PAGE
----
People seem to really enjoy using their touchscreen devices compared to regular computers. I guess it's mostly because interface to applications and data just seems so much more intuitive. In private life most of us just don't want to use computing devices. We just want to buy concert tickets, communicate with our friends, share our experiences of the every-day life and consume some entertainment. Some of us also enjoy creating stuff, but even then we just want the device to melt away between our vision and the end result. And allow for easy sharing of the end results.
    Reply
  • G Davidson - Monday, October 21, 2013 - link

    Very good post. The whole trouble with x86 windows is all the hassle of maintaining it. Half the time when I'm shutting down my laptop it takes 30 minutes to install various 'updates' that bring no benefit to me as a user other than protection from security flaws or hidden functionality for things I'll never be doing with it. That and the endless fiddling has no place on a tablet.

    The stark choice Windows faces in the consumer space is innovate to a usable paradigm or slowly die. Being the second or even third choice is equivalent to such a death for a company like Microsoft that produces little hardware.

    Really a 'better' windows x86 tablet with new Atom processors is an attempt to resurrect the Netbook. Sure, many would love one to supplement their main PC, but it won't be much fun and will require lots of user maintenance, while still being too slow for heavy software designed for a 'real PC'. Hearing the graphics are low-powered makes it poor for gaming, too. Certainly, it would make for a great productivity device, except for photo and video editing that would be much slower on it.

    Microsoft really need to make something like Windows RT that has specialized apps that work well on the low-powered base, stripping away the cobwebs of background processes and backwards compatibility with things their users don't need. If these same apps can work on mainstream Windows 8.1 etc, then all the better.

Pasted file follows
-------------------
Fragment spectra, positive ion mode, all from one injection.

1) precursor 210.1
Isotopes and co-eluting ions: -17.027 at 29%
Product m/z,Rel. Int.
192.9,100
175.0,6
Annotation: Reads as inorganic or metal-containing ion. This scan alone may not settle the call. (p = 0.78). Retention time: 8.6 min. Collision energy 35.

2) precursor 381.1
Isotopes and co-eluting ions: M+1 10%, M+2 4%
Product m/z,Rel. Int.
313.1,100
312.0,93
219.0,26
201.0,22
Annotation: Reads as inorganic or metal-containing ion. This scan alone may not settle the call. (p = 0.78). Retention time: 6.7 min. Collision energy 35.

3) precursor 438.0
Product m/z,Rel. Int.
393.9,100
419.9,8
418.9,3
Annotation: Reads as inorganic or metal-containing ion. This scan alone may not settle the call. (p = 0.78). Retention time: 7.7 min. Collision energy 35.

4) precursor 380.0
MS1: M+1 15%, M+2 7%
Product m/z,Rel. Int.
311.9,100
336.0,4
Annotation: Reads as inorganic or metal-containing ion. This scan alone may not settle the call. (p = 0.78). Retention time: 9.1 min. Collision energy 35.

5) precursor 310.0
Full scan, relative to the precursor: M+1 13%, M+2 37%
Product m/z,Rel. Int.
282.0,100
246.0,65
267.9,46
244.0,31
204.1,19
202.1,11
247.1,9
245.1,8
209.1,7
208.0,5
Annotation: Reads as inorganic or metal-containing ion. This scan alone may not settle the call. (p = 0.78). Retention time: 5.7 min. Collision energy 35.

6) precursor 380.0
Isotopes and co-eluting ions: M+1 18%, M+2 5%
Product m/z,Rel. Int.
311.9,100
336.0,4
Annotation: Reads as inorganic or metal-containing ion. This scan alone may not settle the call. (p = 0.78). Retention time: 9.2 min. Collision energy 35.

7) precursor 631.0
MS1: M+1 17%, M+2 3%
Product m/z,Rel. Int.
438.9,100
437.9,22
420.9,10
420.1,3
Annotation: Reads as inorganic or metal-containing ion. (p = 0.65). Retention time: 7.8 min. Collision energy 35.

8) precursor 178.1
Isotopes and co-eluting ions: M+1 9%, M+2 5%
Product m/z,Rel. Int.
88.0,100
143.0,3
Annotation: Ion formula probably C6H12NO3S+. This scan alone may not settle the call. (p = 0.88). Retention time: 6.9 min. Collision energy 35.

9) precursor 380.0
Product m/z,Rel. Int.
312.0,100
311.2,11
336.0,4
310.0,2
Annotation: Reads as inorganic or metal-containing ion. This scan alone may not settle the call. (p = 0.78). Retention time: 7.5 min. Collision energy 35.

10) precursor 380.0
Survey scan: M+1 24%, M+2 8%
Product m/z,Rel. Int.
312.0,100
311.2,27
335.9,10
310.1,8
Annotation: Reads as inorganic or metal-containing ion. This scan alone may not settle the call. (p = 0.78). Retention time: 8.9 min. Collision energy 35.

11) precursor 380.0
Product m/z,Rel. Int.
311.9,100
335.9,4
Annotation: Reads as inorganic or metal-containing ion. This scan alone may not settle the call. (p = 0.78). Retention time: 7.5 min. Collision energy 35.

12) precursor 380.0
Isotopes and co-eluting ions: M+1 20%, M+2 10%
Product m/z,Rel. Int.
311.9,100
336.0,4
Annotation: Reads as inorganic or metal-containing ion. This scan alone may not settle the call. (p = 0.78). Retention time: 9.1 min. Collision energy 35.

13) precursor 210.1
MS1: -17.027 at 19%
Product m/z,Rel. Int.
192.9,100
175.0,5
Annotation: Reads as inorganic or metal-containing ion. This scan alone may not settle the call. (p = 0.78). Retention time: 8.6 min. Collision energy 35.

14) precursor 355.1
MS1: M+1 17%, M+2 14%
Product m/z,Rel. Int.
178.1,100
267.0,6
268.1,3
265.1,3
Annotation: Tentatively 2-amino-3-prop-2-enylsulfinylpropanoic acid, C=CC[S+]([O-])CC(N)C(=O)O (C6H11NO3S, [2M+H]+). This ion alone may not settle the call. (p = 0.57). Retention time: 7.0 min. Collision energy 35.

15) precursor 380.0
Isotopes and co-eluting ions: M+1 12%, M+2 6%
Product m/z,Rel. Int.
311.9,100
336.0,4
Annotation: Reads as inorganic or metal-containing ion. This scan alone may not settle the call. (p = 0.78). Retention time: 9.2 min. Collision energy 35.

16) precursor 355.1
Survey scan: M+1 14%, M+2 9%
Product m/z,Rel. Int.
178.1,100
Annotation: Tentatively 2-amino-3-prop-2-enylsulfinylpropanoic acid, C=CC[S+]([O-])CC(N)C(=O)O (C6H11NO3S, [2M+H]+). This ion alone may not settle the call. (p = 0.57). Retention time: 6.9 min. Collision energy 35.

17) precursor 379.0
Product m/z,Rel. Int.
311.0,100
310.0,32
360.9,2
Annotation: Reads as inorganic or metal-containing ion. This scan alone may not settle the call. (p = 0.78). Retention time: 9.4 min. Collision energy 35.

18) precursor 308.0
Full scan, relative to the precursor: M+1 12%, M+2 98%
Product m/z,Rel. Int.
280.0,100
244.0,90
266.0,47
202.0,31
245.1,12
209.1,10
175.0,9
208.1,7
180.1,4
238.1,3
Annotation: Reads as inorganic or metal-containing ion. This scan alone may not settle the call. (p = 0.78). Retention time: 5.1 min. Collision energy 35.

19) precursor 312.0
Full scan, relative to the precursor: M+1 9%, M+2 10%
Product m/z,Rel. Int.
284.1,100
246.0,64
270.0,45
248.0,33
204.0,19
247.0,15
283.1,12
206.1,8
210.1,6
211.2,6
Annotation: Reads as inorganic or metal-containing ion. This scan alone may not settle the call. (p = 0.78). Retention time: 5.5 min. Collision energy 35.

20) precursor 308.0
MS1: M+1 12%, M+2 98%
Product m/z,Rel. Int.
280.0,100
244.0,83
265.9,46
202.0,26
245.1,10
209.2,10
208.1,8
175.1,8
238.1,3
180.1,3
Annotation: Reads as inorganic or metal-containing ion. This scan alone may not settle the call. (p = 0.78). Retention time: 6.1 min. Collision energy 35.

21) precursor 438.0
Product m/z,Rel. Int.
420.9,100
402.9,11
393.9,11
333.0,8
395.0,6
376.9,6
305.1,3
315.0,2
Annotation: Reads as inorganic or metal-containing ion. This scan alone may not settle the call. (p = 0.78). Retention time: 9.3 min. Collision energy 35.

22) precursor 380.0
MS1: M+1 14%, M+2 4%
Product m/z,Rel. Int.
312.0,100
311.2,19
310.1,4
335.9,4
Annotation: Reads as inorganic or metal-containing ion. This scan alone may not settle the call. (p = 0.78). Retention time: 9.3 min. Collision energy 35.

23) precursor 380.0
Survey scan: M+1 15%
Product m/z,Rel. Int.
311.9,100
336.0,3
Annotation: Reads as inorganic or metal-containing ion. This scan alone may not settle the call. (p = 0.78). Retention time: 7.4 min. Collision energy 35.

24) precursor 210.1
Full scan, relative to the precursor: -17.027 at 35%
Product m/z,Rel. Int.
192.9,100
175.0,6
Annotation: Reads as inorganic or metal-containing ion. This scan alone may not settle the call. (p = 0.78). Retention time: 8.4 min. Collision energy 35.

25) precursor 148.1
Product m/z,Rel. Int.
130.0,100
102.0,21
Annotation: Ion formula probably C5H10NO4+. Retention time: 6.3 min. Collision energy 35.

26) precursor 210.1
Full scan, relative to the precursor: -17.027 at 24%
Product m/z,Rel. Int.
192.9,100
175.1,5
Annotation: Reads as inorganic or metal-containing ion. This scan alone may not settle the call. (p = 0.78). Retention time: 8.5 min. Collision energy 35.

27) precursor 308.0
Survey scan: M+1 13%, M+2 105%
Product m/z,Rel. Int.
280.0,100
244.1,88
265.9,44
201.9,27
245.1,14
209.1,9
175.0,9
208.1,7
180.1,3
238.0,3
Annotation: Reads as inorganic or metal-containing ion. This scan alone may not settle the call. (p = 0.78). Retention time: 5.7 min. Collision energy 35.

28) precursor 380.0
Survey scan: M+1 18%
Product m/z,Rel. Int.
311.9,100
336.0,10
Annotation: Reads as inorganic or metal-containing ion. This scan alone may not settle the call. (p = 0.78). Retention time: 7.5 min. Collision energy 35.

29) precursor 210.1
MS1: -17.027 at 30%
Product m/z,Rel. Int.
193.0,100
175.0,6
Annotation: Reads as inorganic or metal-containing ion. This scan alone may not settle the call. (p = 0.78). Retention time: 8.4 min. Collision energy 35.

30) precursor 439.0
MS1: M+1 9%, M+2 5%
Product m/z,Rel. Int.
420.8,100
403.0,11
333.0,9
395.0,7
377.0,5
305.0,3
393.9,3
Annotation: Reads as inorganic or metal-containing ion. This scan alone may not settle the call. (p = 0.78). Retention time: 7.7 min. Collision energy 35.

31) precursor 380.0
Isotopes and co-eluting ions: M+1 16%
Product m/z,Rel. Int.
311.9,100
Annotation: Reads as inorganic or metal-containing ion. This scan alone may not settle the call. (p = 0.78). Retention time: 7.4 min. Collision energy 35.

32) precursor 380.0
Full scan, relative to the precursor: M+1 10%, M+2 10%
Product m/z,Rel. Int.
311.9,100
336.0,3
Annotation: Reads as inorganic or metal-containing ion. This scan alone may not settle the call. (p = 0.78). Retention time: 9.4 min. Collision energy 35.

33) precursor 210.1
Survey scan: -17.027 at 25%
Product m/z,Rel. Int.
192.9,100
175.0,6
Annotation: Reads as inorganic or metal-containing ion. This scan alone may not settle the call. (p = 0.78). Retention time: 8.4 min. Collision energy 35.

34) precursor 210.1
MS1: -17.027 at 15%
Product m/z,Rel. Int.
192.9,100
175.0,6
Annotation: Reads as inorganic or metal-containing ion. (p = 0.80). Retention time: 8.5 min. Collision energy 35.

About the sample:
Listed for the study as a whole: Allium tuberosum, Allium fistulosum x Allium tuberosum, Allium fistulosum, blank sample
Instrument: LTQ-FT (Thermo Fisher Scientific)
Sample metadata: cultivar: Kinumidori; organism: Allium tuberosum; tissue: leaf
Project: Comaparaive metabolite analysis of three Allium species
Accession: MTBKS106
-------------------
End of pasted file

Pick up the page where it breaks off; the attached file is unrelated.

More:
Reply
  • ESC2000 - Saturday, October 26, 2013 - link

    So I assume you foresee such a bleak future for OSX as well?

    Really though all you're saying is that dealing with the interface and upkeep of a more powerful and capable OS is more complicated and effortful, which is not surprising....windows 8 and OSX are not as simple to handle as ios or Android but they also do a whole lot more. For some people the limited functionality of ARM tablet OSes may be sufficient, but for most I'd wager it's not if only because currently you can't even view more than one window at a time on ios/android devices (other than notes and surface RT). Even people who are not power users need to be able to view two things simultaneously.

    Anyway I think it is way too early to predict the demise of microsoft. They see that the future is in one or maybe two devices that combine the functions of desktops, laptops, tablets, phones, gaming consoles, and possibly wearables. Windows 8 is their first stab at an OS that could work on such devices, and it will get better. Also tens of millions (hundreds of millions?) of consumers own devices with windows 8 and are growing accustomed to it despite its shortcomings. Most of them will continue to choose Windows machines bc of familiarity and cost. That's not to mention the MS's enterprise stronghold that is definitely not going anywhere (W8 is not so great on that front but the complete lack of alternatives makes Windows the only choice). They are also increasingly making hardware. What I'm saying is they are innovating by shifting away from the purely desktop paradigm and for a first attempt I think they've done a good job and exposed a lot of the market.